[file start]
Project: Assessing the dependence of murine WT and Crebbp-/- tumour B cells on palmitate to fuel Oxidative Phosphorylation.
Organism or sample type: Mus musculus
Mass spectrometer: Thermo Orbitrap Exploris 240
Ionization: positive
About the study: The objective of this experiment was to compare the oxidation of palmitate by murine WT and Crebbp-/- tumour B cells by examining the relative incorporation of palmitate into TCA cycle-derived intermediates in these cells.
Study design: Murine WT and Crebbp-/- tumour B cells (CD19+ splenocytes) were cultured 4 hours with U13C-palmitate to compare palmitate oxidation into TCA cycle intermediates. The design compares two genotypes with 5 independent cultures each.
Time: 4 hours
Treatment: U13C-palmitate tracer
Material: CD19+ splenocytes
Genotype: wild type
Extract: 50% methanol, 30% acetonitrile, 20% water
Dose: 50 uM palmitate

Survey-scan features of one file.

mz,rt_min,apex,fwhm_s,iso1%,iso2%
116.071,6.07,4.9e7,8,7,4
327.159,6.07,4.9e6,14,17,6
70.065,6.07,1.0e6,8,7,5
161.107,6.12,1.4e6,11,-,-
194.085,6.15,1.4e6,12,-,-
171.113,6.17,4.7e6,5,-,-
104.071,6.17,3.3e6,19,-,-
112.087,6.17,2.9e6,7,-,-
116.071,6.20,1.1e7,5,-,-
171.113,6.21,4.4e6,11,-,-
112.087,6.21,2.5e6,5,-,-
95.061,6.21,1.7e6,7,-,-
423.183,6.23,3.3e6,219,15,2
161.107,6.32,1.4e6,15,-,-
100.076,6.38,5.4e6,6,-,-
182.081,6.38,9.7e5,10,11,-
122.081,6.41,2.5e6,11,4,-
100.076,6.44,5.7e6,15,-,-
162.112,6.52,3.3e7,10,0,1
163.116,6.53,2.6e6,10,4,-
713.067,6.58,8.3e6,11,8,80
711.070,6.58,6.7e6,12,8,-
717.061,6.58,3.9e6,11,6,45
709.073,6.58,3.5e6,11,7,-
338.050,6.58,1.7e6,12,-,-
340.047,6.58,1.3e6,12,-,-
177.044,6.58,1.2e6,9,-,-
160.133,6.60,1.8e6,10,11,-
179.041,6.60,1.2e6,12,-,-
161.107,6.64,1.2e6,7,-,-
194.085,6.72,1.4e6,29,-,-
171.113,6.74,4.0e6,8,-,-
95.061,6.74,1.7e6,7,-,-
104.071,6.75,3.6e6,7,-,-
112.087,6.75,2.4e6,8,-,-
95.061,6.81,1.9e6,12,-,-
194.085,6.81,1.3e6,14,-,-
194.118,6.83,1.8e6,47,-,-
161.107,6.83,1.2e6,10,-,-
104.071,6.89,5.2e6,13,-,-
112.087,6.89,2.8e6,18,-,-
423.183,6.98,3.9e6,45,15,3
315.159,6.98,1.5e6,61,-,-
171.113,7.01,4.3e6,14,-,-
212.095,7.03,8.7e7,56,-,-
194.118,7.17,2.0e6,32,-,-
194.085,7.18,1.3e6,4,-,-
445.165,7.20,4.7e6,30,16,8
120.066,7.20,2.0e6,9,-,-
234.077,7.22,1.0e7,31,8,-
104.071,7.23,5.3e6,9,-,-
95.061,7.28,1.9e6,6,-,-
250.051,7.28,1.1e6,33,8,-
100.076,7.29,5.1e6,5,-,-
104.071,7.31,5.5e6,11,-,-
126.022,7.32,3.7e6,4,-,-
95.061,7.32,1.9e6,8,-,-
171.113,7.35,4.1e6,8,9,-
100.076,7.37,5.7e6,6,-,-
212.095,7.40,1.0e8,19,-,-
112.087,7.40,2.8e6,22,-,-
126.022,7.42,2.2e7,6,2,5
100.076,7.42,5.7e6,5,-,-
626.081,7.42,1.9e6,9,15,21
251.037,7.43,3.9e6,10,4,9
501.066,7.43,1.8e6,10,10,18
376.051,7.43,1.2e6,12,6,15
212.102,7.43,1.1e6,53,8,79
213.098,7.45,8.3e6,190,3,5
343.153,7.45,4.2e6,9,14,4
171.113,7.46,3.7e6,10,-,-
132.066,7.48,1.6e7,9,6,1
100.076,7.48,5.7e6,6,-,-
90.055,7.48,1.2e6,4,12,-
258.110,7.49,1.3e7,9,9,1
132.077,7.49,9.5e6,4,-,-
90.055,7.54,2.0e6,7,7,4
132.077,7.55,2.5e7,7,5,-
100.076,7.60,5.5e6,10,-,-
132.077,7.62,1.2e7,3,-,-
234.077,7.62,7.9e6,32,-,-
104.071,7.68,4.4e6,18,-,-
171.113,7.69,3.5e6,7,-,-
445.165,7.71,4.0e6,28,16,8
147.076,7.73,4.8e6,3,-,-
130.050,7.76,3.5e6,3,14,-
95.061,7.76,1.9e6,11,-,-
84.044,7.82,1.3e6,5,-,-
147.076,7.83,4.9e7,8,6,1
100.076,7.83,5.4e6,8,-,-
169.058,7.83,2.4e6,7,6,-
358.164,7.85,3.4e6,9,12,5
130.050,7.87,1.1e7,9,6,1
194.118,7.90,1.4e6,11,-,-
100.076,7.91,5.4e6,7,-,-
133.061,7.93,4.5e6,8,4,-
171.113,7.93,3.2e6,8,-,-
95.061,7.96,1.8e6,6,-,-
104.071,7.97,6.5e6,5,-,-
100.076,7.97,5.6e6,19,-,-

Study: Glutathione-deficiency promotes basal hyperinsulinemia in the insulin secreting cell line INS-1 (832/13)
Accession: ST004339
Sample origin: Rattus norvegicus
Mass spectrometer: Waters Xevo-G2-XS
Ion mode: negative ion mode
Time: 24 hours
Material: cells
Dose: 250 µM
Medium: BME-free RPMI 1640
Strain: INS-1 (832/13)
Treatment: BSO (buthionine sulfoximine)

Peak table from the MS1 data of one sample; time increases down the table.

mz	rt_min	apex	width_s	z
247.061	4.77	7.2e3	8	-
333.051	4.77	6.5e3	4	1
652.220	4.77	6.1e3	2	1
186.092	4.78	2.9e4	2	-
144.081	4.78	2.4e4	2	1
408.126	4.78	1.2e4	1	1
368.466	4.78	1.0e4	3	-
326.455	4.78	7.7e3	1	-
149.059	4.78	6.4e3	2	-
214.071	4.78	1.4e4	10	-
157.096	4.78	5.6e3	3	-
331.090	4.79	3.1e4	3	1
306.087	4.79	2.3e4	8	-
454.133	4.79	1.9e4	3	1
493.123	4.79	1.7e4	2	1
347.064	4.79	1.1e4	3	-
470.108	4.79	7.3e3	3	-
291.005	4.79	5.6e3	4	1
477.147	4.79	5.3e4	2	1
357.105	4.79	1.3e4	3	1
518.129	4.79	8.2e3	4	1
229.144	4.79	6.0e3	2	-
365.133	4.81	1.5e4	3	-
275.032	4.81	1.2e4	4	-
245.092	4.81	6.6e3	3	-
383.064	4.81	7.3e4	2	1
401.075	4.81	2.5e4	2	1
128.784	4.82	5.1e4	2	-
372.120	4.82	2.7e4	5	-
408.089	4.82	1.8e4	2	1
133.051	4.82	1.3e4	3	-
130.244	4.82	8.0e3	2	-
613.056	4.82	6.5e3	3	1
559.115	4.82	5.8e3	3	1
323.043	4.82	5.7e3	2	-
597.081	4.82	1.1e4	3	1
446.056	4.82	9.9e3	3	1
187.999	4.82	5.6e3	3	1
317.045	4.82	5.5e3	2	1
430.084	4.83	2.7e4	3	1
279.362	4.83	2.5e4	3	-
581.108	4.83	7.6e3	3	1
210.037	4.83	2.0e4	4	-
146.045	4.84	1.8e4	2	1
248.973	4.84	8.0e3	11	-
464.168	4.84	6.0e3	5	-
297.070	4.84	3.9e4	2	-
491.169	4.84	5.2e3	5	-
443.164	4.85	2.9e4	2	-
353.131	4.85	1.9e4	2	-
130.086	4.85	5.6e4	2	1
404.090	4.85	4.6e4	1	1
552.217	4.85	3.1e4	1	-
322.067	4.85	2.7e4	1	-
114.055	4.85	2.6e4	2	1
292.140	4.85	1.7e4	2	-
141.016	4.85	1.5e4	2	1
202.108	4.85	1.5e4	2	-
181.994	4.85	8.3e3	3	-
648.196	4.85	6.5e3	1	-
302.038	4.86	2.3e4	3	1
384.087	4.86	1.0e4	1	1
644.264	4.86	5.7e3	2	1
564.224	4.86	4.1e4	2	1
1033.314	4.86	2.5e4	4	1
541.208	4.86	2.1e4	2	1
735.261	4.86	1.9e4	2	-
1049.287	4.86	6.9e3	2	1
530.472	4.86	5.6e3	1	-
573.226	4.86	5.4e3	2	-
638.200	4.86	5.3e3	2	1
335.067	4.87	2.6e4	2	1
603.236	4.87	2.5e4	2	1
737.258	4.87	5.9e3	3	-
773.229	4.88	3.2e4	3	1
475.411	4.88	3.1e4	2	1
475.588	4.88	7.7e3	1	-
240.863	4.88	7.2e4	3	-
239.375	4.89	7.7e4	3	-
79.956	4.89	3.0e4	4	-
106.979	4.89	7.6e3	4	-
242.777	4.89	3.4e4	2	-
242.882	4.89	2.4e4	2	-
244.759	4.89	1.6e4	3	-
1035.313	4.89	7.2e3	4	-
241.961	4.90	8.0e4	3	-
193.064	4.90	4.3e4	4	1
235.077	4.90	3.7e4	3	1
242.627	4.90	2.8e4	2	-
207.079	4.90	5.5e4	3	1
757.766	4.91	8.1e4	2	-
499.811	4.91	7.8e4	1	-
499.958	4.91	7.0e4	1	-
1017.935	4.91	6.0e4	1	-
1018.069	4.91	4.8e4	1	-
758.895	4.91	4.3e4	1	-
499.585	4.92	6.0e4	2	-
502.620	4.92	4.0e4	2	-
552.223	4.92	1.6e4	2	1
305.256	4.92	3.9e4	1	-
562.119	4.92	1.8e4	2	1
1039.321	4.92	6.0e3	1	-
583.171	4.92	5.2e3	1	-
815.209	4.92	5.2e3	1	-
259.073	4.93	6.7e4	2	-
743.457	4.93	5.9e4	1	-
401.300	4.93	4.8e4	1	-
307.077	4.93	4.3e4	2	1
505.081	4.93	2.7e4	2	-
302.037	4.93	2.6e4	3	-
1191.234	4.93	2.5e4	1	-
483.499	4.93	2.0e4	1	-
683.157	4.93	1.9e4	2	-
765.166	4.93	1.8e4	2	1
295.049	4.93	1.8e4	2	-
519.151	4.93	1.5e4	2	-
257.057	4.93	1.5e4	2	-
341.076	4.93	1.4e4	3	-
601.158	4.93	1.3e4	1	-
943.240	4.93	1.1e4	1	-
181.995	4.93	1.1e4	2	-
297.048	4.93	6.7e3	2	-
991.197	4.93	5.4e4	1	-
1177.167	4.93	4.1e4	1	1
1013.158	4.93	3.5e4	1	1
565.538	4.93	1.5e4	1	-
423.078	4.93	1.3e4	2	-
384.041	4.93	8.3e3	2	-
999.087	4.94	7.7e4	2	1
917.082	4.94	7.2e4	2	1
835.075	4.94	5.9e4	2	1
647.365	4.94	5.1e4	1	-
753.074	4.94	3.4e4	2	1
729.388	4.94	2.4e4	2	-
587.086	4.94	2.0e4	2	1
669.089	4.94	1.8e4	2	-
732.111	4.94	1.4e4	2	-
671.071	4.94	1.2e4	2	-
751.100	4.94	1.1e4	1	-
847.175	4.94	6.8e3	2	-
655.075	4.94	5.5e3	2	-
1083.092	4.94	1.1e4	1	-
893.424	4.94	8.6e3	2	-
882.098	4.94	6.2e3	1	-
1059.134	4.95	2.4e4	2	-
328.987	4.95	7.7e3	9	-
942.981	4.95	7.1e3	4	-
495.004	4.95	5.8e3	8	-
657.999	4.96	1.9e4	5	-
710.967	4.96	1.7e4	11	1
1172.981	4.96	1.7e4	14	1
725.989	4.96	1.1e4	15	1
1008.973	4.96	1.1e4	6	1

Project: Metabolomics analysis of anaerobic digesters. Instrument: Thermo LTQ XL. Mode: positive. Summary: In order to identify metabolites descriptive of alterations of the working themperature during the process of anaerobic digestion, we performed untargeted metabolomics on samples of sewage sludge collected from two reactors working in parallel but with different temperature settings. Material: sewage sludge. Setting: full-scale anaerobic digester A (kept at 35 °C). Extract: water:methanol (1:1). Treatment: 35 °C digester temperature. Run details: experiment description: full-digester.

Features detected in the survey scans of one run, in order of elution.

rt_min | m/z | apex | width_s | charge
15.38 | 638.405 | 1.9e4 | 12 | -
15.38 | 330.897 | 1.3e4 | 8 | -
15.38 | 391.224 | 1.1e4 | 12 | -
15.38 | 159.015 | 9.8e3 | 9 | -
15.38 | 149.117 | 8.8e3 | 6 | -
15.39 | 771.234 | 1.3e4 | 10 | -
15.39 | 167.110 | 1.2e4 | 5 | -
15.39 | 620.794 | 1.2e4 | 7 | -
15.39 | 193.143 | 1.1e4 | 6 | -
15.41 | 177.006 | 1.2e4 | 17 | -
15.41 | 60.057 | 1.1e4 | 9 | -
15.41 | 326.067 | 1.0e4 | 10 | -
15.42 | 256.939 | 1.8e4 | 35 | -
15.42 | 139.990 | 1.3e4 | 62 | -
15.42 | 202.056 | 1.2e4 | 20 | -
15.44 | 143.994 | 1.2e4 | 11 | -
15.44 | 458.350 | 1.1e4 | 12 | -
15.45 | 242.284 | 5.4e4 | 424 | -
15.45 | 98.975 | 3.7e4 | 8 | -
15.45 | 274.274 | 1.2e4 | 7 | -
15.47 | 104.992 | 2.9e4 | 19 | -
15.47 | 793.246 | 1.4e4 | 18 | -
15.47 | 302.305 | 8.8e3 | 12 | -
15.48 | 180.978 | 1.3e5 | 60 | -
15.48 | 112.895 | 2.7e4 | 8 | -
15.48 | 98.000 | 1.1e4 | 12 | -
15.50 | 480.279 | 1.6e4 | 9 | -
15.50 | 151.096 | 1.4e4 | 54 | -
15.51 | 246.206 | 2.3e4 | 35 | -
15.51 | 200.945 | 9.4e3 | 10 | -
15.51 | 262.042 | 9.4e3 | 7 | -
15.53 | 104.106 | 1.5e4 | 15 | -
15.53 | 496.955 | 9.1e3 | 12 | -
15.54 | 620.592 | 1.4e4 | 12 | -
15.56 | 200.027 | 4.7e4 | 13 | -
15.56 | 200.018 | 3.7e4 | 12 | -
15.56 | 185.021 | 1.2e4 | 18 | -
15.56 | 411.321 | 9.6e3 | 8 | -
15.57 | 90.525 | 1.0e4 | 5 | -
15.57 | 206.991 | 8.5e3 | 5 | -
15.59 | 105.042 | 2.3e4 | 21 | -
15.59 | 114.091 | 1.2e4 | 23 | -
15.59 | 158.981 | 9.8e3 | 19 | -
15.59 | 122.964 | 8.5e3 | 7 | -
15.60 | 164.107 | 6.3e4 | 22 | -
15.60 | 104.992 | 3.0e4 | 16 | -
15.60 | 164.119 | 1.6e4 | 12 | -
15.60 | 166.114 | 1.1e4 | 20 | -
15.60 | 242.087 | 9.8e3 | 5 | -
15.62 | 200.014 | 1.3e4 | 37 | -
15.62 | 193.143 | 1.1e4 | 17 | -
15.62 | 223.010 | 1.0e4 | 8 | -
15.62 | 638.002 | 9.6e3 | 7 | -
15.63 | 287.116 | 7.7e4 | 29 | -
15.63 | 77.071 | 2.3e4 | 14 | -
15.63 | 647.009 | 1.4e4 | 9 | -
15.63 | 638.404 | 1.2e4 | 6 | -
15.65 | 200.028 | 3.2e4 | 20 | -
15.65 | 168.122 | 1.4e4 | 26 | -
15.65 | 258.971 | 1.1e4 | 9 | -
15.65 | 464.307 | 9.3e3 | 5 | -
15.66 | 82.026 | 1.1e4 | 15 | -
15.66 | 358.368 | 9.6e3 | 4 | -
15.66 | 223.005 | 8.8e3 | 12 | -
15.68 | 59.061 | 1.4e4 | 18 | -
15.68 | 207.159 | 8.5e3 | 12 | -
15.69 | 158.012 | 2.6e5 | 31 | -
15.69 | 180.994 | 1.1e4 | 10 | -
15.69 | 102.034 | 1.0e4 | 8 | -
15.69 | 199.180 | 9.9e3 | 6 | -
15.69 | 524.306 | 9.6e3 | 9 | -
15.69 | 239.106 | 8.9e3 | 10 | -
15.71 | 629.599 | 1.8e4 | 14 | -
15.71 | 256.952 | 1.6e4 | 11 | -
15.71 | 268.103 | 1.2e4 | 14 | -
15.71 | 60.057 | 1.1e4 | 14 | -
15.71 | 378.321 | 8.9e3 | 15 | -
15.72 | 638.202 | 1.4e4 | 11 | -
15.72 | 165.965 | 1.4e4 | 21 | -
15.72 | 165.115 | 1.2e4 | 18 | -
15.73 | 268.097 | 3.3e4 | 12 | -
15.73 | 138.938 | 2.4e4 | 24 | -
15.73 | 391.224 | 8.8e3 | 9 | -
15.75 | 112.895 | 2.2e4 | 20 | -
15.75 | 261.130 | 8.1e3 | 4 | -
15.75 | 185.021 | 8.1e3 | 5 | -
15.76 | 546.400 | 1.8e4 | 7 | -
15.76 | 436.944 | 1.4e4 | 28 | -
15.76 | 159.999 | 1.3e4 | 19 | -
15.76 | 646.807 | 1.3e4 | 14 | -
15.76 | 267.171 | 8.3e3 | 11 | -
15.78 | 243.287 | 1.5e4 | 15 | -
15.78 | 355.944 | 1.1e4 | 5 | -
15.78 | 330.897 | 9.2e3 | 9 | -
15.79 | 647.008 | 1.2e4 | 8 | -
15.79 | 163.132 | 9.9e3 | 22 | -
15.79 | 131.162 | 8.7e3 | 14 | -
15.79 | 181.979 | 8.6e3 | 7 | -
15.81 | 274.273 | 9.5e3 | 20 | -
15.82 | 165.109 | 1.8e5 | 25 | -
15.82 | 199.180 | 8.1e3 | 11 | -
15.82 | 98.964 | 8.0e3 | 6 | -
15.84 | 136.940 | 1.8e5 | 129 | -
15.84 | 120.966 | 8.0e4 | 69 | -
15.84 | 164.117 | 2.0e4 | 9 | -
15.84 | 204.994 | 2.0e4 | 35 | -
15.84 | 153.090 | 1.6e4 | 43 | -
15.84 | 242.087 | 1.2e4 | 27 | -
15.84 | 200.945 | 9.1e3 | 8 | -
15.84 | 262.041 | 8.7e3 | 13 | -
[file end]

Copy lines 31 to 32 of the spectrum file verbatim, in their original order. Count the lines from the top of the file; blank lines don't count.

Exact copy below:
122.081,6.41,2.5e6,11,4,-
100.076,6.44,5.7e6,15,-,-